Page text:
Upholstered furniture is functional as well as decorative. Although it has been designed to contribute to the interior decorative scheme of a room, providing comfortable seating is its main purpose. When used on a regular basis, a considerable amount of wear and tear will result. This means that a lot of antique furniture has frequently been reupholstered a number of different times. Even these days, it is very common to strip down upholstered furniture to the frame, and to discard the old upholstery and replace it with brand new upholstery.
Cleaning up spills
First of all, you should immediately blot the spill with kitchen paper so that the liquid is absorbed. Continue to repeat this process until you have gotten rid of as much of the liquid as you can. Don’t use heat for this. For example, if you try using a hair dryer in order to speed up the drying process it can permanently fix stains or cause shrinkage. After you have finished with the blotting process, stop and decide whether you want to attempt to get rid or more of the stain or just accept the damage that remains. If you are in doubt about further treatment, consult with a textiles or upholstery conservator. The Upholstery Workshop are experts in this field with over 40 years of experience.
It may be possible in some cases to dampen the surface of the upholstery lightly with water, and then blot as much of the stain and water away as you possibly can. You can repeat this process, and dry between each stage by thoroughly blotting. However, there are many layers that make up upholstery. If you use water or another type of liquid, you may not always be able to separate the effects that is has on the various layers. You might discover that the top cover colours have run or tide lines may have formed from the dirt being drawn up into the textile cover from the lower layers. These problems both can be permanent and trying to remove these stains will just result in the area of damage being extended.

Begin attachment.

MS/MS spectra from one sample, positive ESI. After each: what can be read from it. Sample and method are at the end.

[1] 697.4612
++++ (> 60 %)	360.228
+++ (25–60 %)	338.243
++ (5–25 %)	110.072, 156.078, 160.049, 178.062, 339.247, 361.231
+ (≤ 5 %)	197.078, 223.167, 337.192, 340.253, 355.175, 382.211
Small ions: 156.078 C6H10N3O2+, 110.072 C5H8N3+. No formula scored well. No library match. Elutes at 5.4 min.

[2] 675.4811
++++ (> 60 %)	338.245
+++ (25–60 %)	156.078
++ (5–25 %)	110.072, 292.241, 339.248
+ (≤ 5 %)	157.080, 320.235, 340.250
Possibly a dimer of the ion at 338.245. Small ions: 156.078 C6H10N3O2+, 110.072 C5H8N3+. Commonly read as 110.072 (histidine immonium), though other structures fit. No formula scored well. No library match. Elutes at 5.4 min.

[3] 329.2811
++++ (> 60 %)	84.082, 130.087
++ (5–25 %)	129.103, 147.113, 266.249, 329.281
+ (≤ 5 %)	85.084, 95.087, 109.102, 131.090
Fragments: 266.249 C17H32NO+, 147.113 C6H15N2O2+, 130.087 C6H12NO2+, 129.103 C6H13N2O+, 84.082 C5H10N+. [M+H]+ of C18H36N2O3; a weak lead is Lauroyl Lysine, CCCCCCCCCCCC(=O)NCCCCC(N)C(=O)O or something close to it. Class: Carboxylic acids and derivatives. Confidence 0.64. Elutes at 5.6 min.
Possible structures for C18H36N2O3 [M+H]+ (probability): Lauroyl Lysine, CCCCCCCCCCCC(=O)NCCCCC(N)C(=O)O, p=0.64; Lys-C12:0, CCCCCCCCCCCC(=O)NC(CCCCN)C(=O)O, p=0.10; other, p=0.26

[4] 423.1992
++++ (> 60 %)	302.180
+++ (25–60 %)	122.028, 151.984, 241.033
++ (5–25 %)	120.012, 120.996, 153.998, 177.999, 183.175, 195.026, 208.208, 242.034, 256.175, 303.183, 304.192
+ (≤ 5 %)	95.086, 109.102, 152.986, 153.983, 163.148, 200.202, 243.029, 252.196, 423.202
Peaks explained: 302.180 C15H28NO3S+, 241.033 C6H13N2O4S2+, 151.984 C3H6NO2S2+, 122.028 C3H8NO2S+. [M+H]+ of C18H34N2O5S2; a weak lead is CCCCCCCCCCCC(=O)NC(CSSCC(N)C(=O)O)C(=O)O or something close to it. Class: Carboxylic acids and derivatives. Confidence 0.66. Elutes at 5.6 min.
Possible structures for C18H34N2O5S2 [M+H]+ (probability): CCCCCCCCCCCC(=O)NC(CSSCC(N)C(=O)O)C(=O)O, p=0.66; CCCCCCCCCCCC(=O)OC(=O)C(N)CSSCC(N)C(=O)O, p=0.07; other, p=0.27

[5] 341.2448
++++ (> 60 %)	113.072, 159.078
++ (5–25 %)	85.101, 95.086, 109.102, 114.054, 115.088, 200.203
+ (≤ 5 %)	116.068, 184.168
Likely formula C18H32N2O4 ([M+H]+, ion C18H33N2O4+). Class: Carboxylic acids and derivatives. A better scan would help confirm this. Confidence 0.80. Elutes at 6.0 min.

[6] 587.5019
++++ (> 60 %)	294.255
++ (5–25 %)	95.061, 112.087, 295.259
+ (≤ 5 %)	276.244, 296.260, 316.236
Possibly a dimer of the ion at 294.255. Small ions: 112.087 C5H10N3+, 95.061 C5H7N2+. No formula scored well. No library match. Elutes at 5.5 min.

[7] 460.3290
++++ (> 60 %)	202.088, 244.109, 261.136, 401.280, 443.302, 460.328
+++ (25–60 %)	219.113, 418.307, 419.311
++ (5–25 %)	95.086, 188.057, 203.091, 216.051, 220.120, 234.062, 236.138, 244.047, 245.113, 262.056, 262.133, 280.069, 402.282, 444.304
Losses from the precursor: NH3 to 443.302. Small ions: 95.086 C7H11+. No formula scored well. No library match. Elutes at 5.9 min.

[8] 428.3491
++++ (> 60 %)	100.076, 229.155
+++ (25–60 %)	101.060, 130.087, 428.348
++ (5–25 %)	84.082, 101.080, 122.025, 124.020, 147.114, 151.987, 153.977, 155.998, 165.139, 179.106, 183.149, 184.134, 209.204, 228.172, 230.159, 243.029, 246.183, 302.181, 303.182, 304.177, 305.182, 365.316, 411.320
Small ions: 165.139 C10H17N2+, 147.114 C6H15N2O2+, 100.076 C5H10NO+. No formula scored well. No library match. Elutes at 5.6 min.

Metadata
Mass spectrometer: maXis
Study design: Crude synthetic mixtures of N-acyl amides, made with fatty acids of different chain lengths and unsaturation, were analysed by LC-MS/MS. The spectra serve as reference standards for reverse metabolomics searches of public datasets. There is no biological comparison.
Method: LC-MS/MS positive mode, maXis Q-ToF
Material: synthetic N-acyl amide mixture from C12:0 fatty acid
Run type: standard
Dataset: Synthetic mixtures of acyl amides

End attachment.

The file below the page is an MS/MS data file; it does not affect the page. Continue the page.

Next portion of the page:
When it comes to reupholstering, maybe the most common mistake that is made is indiscriminately using traditional upholstery techniques and materials. Many of those techniques were first developed during the 19th century and when they are improperly applied it can produce historically incorrect, over-stuffed and bulky upholstery profiles. In order to avoid this common mistake, the best thing to do is consult with someone who is familiar with upholstery conservation or historic upholstery.
The chair itself may have signs of the original upholstery. You might be able to choose an unobtrusive area (on the back usually) and carefully lift up a small part of the top cover. Search underneath for pieces of earlier covers or the earlier covers themselves. Tack holes and tacks may provide evidence regarding the original upholstery.
If the current layers of upholstery are using all of the tack holes, then they are probably the original materials. On the other hand, if the old tack holes show a regular pattern then that might be evidence of being the original, decorative nailing.
If the chair does not have any original upholstery remaining, you might need to commission reupholstery. Quite often upholstery conservators advocate using stainless steel staples instead of the traditional tacks since they cause a lot less damage to the frame’s original components compared to traditional tacks which extends the original frame’s life.
To clean upholstered furniture’s historic top covers, consult with a conservator. Keep in mind that the tacks that are used for fixing the top cover usually are nailed deep into the wood. Also, the head of the tack is frequently impressed deeply into the textile. Try to lever out the tacks, particularly if they have weakened the textile and rusted, since they will most certainly end up tearing the fabric.
When removing the cover, a conservator will know how to minimise the damage and know what the most appropriate cleaning method is. Another problem is when fitted originally, upholstery tension is used to stretch it then it is re-trimmed. It can be hard to refit if removed since there is not enough remaining fabric for it to be retentioned.
Remember that the drop-in seat frames need to be returned to the original chair. Within sets, the frames aren’t interchangeable. It is very common for the drop-in seat covers to be added one after another, sometimes with additional wadding. You might be able to locate the original profile and cover if they are intact still underneath. However, if a number of layers were added, this extra bulk will act like a wedge and force apart the chair joints or break the rebate at the point that the seat sits within the frame.